• George Gilder, Sexual Suicide (New York: Quadrangle Books, 1973), p. 258-259
  • When you want to create a solitary group of male killers, that is what you do, you kill the women in them. That is the lesson of the Marines. And it works. Artfully exploiting the internal pressures of the group, the instructors manage to evoke a fanatical commitment from almost every recruit. They arrive as various and rebellious boys, swearing under their breath what they will do to any drill instructor who lays a hand on them. They end up, after twelve weeks of manhandling, often including violent physical abuse, gladly and voluntarily making large financial gifts to the instructors. It is the closest thing to an act of love that happens at Parris Island.
    • George Gilder, Sexual Suicide (New York: Quadrangle Books, 1973), p. 259
  • Most of those who have experienced these sentiments would testify that they are not exactly homosexual. They do not represent a shift to males of sentiments conventionally directed toward females. They represent rather a distinctive bonding process that corresponds very closely to the kind of male tie that Lionel Tiger has controversially envisaged. It has its uses in protecting a society from its enemies or in abetting the performance of crucial group activities. But it is deadly to individuality and civilization. It is deadly to the setiments that women evoke from men: love, creativity, nurturance, commitment to the future. Above all, it is perfectly barren (in the etymolohical sense, from the old French word bar, meaning man). The male group, separated from women, is the sterile solidarity. There is no real love, no individuality, and no procreative instinct.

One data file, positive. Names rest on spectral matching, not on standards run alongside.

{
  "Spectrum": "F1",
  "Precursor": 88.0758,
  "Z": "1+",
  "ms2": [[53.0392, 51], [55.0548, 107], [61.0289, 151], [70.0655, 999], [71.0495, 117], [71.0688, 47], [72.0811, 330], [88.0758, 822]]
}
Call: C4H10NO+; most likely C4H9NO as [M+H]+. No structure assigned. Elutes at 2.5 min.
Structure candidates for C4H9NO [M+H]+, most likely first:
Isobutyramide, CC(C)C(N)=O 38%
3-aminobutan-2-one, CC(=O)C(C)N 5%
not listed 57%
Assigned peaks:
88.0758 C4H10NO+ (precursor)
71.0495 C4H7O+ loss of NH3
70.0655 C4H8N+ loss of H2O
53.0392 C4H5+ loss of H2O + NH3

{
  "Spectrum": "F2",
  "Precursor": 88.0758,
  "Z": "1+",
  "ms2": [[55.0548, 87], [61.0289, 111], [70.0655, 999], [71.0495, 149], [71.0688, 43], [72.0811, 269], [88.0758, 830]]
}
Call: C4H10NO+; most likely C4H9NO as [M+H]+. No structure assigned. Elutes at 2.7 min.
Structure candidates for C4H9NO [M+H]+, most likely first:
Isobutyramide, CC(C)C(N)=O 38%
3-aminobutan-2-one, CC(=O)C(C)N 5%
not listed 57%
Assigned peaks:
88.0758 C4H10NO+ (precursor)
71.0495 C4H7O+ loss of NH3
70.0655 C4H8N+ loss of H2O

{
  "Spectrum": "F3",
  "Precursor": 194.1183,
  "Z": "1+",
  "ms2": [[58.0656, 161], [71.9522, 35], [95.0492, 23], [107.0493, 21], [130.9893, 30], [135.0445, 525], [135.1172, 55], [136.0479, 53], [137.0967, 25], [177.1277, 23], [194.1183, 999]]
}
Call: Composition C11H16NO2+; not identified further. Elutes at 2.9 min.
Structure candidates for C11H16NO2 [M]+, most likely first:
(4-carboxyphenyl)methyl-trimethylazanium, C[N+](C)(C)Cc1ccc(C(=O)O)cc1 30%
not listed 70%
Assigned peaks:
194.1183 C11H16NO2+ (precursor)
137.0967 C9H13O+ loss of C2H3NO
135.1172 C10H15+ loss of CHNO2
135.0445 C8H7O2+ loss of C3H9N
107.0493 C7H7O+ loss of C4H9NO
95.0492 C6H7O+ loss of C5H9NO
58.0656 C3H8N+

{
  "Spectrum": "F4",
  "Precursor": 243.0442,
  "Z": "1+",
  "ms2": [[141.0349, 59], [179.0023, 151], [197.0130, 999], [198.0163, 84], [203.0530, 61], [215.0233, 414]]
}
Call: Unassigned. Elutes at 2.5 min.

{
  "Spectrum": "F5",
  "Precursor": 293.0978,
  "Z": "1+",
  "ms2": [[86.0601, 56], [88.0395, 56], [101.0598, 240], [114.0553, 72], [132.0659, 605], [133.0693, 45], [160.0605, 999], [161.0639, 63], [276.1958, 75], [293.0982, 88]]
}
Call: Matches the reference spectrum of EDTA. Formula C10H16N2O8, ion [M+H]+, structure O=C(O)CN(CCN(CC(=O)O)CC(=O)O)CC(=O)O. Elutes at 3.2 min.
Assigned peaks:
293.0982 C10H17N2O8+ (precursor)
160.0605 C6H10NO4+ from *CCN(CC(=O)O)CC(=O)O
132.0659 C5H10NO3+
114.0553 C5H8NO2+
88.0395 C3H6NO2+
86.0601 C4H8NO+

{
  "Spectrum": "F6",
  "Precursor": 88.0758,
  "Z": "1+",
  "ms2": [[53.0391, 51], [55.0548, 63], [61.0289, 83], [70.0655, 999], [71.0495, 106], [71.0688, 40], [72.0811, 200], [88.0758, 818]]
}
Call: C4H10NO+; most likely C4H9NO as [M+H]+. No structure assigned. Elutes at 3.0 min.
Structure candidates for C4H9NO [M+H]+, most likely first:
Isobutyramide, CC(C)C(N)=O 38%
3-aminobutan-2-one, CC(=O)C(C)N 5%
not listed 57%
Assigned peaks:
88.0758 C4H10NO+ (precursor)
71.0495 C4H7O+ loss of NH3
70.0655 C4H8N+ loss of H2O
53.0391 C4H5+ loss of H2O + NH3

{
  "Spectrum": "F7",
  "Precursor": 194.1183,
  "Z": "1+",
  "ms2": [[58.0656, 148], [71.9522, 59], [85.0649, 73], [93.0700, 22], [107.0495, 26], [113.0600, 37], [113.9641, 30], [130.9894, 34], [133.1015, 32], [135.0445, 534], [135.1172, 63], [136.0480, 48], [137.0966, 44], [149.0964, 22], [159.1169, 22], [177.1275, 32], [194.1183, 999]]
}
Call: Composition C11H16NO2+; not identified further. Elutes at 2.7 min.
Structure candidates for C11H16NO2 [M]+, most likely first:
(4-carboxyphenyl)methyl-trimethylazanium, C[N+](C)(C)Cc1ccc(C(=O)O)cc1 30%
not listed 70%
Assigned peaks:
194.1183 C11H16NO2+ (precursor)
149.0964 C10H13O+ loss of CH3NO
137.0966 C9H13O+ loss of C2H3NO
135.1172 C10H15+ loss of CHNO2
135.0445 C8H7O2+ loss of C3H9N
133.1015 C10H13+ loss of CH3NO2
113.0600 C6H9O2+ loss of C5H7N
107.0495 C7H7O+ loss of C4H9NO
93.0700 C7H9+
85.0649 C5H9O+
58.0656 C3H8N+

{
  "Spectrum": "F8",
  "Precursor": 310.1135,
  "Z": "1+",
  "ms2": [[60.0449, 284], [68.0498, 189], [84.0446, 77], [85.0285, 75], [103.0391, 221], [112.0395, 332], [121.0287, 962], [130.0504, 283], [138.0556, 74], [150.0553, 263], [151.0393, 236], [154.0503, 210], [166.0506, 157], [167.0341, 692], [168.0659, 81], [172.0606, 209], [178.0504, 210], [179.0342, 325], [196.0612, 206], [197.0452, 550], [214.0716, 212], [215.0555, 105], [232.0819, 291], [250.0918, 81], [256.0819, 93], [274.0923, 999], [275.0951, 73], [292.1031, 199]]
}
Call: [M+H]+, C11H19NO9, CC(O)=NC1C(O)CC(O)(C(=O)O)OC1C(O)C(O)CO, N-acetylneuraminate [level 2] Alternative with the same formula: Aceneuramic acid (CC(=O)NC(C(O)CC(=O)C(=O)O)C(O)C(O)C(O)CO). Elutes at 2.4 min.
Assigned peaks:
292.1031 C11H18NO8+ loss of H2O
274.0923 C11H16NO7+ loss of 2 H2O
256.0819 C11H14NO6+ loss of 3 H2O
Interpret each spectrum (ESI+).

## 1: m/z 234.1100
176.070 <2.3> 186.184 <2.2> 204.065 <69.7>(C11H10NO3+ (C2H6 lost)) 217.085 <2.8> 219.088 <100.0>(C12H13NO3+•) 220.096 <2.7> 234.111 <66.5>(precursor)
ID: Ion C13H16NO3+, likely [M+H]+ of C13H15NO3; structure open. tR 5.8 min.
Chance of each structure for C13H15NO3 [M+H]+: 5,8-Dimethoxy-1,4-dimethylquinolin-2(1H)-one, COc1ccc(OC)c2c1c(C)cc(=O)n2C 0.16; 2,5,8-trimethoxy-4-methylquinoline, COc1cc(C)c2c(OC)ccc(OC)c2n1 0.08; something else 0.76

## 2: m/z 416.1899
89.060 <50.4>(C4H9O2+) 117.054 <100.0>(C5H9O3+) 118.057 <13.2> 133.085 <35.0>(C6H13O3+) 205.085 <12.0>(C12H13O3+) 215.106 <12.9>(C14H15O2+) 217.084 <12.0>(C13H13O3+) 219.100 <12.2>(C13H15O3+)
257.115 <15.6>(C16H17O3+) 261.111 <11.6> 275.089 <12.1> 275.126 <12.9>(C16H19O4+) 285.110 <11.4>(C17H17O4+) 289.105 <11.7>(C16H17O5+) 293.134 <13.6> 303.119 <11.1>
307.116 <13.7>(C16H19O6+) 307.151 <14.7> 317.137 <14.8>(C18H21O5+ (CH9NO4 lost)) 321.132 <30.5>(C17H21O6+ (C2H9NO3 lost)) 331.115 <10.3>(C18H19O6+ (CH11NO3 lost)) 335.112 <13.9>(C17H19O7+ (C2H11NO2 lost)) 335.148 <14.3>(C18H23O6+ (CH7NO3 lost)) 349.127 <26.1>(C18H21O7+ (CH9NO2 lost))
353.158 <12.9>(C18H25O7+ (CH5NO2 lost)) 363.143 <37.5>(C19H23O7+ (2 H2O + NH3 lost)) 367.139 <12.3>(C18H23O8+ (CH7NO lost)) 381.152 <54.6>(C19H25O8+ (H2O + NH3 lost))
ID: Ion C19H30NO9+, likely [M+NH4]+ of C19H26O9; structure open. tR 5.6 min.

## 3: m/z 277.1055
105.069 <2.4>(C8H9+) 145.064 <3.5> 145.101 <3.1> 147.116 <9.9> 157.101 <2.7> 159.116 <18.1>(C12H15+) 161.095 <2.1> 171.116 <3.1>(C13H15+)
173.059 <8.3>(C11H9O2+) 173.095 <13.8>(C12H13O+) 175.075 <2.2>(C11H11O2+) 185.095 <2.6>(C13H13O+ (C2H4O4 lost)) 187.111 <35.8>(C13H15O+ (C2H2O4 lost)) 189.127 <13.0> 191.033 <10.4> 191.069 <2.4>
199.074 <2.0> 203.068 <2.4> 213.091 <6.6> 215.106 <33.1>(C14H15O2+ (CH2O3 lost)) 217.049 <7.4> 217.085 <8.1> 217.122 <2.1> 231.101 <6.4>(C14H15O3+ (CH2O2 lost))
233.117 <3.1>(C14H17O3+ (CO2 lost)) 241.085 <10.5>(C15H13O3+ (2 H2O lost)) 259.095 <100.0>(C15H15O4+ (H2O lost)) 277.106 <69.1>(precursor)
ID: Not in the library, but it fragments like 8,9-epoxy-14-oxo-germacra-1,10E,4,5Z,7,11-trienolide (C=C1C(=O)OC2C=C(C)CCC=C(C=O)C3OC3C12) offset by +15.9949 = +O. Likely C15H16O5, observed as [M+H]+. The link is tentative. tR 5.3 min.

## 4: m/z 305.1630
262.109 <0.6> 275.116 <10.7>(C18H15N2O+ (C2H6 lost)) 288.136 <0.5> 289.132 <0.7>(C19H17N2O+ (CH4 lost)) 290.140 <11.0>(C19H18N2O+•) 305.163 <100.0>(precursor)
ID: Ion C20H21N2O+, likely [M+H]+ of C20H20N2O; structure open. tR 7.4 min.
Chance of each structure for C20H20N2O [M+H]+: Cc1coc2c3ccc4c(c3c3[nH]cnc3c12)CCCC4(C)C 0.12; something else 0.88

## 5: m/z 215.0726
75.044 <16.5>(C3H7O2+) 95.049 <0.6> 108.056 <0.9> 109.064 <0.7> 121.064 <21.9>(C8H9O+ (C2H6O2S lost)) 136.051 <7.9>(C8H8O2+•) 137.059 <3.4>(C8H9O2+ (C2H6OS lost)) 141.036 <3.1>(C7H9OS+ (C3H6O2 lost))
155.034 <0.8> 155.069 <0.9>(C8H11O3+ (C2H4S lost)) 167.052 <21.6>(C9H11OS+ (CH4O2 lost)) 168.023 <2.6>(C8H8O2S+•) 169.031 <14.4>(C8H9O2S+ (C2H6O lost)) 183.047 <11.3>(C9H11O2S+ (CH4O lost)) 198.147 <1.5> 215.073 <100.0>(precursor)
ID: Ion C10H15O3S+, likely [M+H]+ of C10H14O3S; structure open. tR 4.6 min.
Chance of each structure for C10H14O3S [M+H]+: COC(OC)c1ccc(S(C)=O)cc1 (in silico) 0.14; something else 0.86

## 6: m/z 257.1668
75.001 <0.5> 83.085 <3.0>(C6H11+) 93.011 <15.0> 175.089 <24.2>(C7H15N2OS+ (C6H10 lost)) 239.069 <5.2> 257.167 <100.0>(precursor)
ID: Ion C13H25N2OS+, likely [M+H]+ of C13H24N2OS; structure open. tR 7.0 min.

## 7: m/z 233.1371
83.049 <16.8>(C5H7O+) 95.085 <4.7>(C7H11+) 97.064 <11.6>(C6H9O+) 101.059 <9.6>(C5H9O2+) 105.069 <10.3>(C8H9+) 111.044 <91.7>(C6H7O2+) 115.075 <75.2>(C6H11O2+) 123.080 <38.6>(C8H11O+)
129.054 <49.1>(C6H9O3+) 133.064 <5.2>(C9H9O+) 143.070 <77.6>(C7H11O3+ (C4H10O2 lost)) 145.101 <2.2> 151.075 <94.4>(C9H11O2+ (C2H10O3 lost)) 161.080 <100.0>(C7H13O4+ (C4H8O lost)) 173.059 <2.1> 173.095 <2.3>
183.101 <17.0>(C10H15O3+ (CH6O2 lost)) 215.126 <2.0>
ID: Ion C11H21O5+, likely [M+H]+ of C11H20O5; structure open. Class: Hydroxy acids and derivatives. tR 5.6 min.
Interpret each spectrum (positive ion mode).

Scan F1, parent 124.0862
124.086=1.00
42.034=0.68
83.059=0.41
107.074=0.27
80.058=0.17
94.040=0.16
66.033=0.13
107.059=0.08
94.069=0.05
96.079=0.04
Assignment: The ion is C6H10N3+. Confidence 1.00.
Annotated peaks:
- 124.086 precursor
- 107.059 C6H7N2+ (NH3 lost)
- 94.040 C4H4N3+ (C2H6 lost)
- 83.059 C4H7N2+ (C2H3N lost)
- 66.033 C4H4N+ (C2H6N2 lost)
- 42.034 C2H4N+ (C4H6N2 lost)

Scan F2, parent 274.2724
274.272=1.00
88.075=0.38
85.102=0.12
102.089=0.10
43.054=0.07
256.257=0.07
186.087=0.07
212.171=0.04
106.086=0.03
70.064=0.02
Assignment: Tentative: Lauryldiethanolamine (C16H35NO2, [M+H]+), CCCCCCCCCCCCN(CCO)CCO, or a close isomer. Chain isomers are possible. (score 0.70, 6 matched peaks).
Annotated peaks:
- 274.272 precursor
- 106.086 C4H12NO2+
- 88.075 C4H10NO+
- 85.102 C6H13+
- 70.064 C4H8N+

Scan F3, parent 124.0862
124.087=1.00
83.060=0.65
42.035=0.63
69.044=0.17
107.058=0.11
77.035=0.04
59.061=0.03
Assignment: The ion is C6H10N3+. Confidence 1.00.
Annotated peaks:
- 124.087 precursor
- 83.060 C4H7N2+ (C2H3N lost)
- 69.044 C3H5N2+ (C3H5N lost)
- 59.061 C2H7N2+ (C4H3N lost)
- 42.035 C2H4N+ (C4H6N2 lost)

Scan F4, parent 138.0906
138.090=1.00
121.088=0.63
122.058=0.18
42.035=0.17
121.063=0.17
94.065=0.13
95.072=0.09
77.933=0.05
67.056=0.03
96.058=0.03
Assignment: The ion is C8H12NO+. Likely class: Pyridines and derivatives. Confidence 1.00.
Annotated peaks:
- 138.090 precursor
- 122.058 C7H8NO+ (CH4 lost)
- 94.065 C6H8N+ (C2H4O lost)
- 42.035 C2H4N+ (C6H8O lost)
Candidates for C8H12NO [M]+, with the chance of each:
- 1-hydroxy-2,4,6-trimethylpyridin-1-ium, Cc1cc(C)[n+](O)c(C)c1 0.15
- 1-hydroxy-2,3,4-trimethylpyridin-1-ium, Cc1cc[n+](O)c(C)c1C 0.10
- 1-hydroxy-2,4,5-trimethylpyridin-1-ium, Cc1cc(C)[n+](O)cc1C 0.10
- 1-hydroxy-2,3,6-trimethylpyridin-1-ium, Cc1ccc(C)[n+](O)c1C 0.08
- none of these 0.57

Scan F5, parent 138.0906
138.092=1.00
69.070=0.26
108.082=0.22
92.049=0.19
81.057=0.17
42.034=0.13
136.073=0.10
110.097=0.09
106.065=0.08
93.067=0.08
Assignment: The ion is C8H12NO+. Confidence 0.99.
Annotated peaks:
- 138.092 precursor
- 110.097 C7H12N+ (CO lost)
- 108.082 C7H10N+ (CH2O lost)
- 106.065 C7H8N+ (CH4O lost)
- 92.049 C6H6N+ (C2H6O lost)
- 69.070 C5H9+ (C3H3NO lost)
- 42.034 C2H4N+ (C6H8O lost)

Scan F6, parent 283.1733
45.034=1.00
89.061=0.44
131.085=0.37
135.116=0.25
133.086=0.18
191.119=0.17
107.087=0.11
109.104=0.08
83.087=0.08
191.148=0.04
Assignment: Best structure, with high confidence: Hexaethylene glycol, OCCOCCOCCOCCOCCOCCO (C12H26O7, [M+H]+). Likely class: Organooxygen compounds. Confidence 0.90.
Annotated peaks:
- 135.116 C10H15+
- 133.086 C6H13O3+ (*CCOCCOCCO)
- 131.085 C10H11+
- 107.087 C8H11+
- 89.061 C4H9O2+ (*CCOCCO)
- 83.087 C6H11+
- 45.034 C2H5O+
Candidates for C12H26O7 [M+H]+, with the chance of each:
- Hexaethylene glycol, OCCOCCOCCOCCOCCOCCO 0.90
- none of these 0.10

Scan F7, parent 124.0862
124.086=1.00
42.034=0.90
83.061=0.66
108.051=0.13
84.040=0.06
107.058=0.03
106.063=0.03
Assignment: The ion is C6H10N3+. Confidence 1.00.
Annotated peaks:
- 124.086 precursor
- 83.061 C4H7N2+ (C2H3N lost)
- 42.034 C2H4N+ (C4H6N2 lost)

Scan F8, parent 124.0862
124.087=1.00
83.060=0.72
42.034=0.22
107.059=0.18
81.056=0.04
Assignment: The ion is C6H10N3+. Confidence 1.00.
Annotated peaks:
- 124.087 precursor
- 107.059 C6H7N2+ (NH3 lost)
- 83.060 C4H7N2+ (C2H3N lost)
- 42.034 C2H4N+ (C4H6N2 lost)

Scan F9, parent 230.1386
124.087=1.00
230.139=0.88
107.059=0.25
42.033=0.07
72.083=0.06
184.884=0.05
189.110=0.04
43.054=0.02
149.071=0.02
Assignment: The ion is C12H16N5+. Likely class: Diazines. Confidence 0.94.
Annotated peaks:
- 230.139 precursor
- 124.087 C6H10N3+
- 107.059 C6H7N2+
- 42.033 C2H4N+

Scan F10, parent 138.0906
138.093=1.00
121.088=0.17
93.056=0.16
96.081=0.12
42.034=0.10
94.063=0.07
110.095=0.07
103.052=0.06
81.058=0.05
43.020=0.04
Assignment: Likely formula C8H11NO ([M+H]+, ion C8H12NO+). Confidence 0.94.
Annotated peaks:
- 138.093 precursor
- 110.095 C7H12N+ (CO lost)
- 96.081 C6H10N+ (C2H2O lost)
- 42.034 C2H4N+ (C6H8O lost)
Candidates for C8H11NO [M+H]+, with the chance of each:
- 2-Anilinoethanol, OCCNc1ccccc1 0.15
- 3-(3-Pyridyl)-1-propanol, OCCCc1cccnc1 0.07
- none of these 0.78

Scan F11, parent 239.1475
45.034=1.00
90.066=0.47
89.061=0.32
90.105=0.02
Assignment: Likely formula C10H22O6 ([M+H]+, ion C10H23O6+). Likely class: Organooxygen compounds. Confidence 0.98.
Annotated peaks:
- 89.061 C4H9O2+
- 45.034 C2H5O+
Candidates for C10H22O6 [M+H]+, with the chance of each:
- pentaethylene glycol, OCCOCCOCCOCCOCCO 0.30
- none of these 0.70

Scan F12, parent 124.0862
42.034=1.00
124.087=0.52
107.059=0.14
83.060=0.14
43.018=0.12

• George Gilder, Sexual Suicide (New York: Quadrangle Books, 1973), p. 259
  • [I]nstitutions and communities need to be able to exploit their comparative advantages. It’s not just that the Marine Corps demands more from its members than the Peace Corps; it’s that the Marines demand different things. For some people, being a Marine would be a kind of living Hell; for others it is a reason to live. That’s what the individual pursuit of happiness means... You can’t choose to be a Marine if you do not meet the requirements, but you are free to try.

K[edit]

  • When our Marines, sent to Lebanon on a multinational peacekeeping mission with the consent of the United States Congress, were murdered in their sleep, the "blame America first crowd" didn't blame the terrorists who murdered the Marines, they blamed the United States. But then, they always blame America first. ... The American people know better.
  • Gunnery Sergeant Hartman: Today, you people are no longer pukes. Today, you are Marines. You're part of a brotherhood. From now, until the day you die, wherever you go, every Marine is your brother. And always remember this: Marines die, that's what we're here for. But the Marine Corps lives forever, and that means you live forever.
    • Full Metal Jacket (1987), by Stanley Kubrick, Michael Herr, and Gustav Hasford, Warner Bros